Does Re-Releasing Oscar Nominees in Cinemas Work?

By Patrick von Sychowski | January 17, 2014 2:33 am PST

The nominations for the 86th Academy Awards (Oscars, to you and me) have been announced, insta-shared, tweeted, analysed, commented and blogged. The front runners that were all released in the fall will not be out on DVD or Blu-ray for at least a month: Gravity (25 February), 12 Years a Slave (4 March) and American Hustle (18 March), incidentally the same day as Disney’s Frozen. So will it drive people who have not seen them yet to want to catch them on the big screen? For the purpose of this article we will primarily look at North America, as many Oscar contenders such as 12 Years A Slave or Wolf of Wall Street have only just opened overseas.

American Hustle, which has taken over $100m in the US (and Canada) domestic market, is currently doing best with its number two position in the charts behind Lone Survivor and ahead of Frozen. But the film has been going steadily down, as witnessed by this chart from With over 2,600 screens still playing it, there is thus no need to “re-release” the film as it has not gone out of circulation.

12 Years a Slave, which has done extraordinarily well given its tough subject matter, taking in over $39m in the US box office, is currently 22nd in the charts. The film had a classic and steady week-by-week growth in the number of screens showing it: 19 – 123 – 410 – 1,144 – 1,411 – 1,474 (peak) – 1,165 – 1,082 – 497 – 301 – 154 – 151 – 114 and would seem to have largely run its course, as witnessed by the daily chart (same source again).

Gravity is more interesting, sitting three slots below 12 Years in 25th position. It has been out longer than the two above films and largely disappeared from circulation, though at 155 screens it is still ahead of 12 Years a Slave. Gravity displays what is typical for modern blockbusters in terms of spectacular opening ($256m in US to date) and then trailing off, though with more longevity (counted in weeks, not months) than others. It too seems to have largely run its course.

So it is interesting to note that Gravity is getting the biggest push. As reported in The Wrap,

“Warner Bros. will re-release “Gravity” nationwide on Friday, Jan. 17, one day after the Oscar nominations are announced. The exact number of theaters for the re-release will be determined next week, the studio said — though it’s expected to be more robust than a typical limited release. And there will be competition, as it was already shaping up as a crowded weekend.”

However, if you look at the competition, for what succeeded largely as a 3D and Imax experience, it looks underwhelming: Jack Ryan: Shadow Recruit, the animation The Nut Job, the comedy Ride Along and the horror film Devil’s Due. While Jack Ryan will be showing on Imax screens, it is not 3D and is not a film that screams out to be watched on three-storey tall screens. Exhibitors are thus happy to let Warner Bros milk some more premium dollars from Gravity. If there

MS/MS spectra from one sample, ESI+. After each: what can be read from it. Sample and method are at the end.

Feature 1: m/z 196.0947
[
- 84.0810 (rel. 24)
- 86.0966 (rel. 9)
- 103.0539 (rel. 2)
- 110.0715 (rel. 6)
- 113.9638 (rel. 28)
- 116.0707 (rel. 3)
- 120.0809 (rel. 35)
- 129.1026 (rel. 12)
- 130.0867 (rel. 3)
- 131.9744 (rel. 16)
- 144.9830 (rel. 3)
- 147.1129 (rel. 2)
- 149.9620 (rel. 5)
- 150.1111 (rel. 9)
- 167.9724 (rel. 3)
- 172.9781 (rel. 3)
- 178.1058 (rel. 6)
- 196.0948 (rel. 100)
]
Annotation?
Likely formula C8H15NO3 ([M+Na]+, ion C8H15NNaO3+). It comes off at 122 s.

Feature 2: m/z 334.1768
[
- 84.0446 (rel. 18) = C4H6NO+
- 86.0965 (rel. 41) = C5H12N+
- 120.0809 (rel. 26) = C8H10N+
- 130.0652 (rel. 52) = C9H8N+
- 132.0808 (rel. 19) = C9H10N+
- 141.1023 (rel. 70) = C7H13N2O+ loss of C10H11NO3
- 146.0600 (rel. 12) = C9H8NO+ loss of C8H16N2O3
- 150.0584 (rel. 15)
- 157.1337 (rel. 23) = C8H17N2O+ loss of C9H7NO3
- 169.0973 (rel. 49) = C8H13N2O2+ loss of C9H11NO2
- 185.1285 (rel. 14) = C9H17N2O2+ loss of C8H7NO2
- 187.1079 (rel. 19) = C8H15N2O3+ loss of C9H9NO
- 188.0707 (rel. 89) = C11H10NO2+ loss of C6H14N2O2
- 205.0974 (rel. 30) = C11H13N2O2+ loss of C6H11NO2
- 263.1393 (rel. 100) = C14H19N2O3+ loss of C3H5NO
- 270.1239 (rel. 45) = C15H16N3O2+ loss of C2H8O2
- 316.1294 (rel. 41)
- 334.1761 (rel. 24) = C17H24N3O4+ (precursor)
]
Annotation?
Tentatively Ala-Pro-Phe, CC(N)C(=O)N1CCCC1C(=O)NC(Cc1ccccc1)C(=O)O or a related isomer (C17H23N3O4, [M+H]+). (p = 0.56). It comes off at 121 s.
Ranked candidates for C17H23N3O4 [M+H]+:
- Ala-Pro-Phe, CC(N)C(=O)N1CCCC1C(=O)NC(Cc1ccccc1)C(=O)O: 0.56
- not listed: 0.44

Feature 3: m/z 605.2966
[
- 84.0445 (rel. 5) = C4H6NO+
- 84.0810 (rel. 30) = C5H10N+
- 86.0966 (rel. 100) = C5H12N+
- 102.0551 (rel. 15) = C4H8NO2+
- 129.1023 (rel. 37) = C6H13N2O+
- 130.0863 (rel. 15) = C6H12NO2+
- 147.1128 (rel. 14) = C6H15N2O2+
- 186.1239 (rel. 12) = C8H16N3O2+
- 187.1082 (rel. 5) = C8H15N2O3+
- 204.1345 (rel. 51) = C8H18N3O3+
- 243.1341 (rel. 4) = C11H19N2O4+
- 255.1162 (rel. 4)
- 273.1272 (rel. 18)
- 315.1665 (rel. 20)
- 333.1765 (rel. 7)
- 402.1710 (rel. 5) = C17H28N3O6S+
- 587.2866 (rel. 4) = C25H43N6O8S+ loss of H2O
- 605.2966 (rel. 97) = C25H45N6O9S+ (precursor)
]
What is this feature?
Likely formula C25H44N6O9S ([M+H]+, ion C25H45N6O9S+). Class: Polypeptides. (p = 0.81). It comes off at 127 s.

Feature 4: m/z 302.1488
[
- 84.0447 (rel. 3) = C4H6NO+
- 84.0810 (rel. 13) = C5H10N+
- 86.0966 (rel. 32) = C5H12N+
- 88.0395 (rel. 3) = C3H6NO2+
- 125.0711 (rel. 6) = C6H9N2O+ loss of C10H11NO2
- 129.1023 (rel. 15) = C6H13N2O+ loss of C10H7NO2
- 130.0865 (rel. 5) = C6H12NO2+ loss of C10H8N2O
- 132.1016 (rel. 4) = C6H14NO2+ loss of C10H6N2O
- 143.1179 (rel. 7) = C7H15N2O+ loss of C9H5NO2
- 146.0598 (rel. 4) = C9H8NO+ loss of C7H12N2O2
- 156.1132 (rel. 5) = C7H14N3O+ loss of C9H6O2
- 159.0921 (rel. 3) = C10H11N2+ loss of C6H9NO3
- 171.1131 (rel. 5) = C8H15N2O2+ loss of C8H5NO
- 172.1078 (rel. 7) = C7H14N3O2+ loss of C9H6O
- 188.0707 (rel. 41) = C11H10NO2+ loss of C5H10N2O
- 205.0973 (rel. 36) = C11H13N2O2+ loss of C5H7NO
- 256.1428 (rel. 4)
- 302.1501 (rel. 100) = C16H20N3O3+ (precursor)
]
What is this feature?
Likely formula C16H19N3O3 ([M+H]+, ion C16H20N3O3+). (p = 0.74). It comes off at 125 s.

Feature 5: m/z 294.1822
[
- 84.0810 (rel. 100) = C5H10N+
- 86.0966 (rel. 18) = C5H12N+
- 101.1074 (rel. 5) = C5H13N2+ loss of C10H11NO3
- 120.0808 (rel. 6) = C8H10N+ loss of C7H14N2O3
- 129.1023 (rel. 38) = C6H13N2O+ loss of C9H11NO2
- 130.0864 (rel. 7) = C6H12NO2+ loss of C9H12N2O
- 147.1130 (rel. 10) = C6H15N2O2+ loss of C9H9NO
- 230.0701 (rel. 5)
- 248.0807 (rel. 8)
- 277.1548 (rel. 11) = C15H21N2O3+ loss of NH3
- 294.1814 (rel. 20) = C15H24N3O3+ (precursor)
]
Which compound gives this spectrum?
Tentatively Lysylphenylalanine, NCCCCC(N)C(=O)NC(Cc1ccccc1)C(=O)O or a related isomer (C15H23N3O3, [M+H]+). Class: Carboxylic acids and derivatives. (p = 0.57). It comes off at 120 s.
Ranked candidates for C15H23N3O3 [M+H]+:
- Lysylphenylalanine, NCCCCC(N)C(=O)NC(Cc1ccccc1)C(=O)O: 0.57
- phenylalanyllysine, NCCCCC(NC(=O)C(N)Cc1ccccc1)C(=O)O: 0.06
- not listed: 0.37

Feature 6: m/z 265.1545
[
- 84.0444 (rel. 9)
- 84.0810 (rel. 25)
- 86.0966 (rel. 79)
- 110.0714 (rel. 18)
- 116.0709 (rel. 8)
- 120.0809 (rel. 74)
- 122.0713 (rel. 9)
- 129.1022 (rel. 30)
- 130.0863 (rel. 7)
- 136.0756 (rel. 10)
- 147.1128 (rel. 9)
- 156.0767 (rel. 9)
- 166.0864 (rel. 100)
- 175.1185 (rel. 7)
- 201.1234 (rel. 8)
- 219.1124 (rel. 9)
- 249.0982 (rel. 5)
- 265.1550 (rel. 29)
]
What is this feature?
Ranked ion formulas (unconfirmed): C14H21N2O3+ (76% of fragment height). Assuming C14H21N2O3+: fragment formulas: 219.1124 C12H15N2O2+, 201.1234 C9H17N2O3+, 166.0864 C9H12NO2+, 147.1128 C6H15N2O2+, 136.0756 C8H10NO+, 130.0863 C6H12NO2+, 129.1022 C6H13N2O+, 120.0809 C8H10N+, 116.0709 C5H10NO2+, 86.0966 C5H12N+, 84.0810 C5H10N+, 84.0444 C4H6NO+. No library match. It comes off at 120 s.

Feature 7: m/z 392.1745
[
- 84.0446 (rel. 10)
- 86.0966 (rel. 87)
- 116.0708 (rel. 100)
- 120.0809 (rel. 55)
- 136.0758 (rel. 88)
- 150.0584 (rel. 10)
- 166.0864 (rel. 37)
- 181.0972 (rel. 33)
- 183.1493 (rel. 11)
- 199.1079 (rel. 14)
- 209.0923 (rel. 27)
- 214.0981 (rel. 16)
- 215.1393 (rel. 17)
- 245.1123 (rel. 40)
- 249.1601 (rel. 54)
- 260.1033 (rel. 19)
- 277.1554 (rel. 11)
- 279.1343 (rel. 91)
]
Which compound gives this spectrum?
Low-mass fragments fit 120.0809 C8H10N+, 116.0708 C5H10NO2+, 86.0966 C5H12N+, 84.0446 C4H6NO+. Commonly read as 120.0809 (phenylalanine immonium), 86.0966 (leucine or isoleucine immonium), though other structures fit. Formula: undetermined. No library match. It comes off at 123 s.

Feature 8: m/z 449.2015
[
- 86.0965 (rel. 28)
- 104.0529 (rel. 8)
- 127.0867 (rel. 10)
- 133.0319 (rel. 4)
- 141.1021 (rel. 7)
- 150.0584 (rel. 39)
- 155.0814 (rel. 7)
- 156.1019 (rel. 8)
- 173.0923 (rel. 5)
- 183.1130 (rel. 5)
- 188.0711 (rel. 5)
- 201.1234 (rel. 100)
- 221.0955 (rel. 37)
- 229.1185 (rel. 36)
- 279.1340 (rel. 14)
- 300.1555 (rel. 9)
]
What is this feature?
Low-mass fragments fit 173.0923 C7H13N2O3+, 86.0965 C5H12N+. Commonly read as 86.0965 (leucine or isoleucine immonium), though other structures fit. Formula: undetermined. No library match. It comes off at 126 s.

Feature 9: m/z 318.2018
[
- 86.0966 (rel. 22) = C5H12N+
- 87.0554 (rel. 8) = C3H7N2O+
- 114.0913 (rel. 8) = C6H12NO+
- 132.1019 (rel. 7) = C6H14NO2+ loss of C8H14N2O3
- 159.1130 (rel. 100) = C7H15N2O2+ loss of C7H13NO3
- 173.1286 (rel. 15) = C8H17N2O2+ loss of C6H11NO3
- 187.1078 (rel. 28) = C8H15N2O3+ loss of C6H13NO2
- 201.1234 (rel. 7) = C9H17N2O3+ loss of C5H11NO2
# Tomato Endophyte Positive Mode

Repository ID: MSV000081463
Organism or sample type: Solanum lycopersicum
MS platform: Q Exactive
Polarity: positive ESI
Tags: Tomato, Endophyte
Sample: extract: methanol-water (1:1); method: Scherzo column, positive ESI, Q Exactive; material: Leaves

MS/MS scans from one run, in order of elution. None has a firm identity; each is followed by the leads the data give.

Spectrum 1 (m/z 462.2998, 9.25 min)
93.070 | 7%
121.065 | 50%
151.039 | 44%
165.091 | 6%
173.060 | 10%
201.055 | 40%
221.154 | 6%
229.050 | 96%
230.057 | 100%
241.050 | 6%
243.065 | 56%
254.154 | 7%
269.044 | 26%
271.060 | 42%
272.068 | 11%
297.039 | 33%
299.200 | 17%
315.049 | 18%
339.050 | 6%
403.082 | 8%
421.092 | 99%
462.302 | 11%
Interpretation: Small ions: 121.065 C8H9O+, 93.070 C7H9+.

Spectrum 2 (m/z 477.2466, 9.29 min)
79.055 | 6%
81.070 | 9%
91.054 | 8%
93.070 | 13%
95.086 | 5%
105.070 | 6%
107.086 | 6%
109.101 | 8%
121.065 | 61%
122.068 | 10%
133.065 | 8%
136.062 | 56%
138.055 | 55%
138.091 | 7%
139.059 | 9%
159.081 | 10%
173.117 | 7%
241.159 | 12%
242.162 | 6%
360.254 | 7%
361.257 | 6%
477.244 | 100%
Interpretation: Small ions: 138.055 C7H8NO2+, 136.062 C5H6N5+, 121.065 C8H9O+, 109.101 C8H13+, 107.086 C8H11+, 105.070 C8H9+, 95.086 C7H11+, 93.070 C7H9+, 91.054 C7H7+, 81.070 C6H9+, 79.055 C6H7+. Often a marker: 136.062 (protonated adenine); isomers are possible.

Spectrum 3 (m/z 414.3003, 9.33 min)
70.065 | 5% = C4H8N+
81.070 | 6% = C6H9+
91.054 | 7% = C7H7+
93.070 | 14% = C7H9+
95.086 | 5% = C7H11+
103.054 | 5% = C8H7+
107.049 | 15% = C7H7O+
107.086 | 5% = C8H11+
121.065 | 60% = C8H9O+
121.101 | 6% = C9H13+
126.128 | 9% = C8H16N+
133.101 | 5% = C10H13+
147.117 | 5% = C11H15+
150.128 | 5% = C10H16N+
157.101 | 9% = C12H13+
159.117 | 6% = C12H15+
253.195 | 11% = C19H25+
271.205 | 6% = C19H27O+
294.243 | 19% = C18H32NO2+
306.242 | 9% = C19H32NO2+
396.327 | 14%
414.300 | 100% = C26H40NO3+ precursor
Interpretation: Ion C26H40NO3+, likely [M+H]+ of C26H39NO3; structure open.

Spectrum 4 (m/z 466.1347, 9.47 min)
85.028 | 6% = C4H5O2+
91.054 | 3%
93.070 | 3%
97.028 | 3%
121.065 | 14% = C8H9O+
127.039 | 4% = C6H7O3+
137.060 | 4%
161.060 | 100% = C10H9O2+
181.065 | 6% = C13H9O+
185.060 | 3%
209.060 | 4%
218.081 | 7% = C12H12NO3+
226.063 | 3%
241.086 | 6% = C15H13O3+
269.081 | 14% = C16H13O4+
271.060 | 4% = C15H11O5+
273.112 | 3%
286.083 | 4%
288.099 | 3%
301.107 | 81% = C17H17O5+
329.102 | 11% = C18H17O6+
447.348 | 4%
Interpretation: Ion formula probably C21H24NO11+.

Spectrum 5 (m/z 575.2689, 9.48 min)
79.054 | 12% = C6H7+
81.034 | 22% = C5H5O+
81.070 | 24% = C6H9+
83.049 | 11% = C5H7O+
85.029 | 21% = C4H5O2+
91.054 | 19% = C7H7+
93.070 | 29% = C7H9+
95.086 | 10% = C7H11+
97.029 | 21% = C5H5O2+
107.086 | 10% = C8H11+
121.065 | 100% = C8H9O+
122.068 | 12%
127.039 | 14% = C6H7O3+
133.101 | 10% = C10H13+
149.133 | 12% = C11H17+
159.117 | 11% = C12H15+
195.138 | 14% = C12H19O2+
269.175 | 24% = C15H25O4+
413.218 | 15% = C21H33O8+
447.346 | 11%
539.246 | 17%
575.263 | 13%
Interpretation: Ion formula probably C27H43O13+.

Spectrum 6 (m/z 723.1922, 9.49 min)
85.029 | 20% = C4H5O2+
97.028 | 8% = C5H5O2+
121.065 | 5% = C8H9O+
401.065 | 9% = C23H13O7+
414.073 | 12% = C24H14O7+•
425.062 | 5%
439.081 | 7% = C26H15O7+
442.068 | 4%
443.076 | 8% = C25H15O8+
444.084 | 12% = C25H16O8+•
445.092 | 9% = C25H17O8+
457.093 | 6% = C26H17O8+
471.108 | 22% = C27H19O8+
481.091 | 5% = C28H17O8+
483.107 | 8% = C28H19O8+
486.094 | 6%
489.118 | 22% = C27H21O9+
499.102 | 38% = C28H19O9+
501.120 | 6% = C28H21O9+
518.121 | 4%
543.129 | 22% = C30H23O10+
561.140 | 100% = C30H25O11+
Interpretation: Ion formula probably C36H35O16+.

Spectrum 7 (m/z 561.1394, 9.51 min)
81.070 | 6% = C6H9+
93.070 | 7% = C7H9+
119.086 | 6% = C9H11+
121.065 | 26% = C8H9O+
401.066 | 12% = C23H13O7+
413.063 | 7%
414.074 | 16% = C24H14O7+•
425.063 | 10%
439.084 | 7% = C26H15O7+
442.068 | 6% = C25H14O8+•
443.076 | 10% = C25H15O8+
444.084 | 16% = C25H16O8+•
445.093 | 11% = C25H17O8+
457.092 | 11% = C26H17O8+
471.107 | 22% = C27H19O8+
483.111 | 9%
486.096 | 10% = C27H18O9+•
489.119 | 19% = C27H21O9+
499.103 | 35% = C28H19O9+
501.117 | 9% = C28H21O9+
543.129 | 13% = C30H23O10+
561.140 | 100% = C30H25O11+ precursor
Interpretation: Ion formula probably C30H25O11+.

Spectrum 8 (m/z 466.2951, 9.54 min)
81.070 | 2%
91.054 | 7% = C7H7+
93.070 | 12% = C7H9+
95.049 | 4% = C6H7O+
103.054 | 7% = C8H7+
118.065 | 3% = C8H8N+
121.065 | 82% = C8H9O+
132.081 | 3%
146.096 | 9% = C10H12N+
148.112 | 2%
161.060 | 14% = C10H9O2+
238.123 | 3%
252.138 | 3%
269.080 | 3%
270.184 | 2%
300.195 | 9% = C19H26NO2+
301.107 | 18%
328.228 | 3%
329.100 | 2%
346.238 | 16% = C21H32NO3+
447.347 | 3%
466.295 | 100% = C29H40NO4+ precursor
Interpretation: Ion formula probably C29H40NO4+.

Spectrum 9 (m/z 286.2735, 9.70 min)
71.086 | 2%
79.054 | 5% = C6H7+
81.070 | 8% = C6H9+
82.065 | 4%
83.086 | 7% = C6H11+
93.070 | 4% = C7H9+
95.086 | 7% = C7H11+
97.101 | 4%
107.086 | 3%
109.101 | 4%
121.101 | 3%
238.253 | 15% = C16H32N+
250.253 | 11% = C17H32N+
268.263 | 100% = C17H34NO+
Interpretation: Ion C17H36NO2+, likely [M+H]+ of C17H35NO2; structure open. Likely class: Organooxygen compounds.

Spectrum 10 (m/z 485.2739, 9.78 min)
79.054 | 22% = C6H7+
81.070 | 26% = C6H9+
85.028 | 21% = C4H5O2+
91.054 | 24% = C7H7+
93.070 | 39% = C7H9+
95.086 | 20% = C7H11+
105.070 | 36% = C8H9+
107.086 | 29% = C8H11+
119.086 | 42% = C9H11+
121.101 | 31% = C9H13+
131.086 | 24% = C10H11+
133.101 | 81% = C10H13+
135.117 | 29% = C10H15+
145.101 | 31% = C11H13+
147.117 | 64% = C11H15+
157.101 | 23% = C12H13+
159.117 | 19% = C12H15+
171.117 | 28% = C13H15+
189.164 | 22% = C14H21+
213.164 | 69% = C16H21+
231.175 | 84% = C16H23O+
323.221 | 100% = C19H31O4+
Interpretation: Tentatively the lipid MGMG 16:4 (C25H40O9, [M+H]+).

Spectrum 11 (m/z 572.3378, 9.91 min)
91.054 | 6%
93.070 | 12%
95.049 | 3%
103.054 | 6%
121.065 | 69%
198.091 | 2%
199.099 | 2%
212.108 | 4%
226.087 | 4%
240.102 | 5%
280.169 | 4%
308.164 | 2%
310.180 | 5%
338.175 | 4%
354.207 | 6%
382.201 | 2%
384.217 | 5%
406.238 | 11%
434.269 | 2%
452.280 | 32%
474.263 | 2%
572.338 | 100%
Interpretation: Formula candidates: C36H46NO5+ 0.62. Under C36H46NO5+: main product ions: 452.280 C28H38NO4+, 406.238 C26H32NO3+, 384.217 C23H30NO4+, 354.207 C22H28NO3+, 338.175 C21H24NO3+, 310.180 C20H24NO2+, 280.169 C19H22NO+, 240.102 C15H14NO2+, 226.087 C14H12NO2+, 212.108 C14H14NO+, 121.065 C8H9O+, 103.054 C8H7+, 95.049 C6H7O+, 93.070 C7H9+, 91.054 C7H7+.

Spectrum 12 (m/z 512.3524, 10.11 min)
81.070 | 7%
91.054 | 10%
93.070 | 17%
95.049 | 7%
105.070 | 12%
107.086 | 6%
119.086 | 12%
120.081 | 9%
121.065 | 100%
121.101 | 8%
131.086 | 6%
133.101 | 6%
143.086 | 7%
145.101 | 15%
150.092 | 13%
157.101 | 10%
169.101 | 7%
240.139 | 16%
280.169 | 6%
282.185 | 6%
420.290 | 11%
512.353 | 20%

Fox Searchlight has cleverly planned a re-release of 12 Year a Slave to tie in with a US national holiday with connections to the subject matter of the film:

How do you plan to spend Martin Luther King Jr. Day this year? Fox Searchlight has a suggestion: Go see 12 Years a Slave, which the studio will re-release into 700 theaters nationwide on Friday. To mark the occasion, the studio made a recut 12 Years promo that combines footage of the film and audio from King’s “I Have a Dream” speech, delivered from the steps of the Lincoln Memorial during 1963?s March on Washington.

This is a fairly substantial re-release, though the film is seen as the one to beat for Best Picture. Whether it pays off we will know next week.

Last year Warner Bros did a push for Best Picture winner Argo, as did Fox for Life of Pi, though these were often centred on overseas territories such as Singapore and India after the films had actually won the coveted statuette. With many of the worthier Oscar winning films having trouble scoring good box office numbers in emerging markets, due to lack of stars and obscure or esoteric subject matters, it is here where the ‘Oscar bounce’ is counted on.

However, the ‘Oscar bounce’ does have a proven effect for nominees in the US. As witnessed from the chart, Argo recovered from a low of just over 300 screens in the first week of Janaury when it earned just $1m, after having been on release for three months, to over 1,400 screens in the second week of February when it took close to $3.5m and re-entered the Top 10.  Interestingly the 2013 nominations were announced 10 January, so Argo built a solid-rerelease climb in the month following and run-up to the Oscars. It will be telling to see how much this will be the case for the this year’s three front runners.

Patrick von Sychowski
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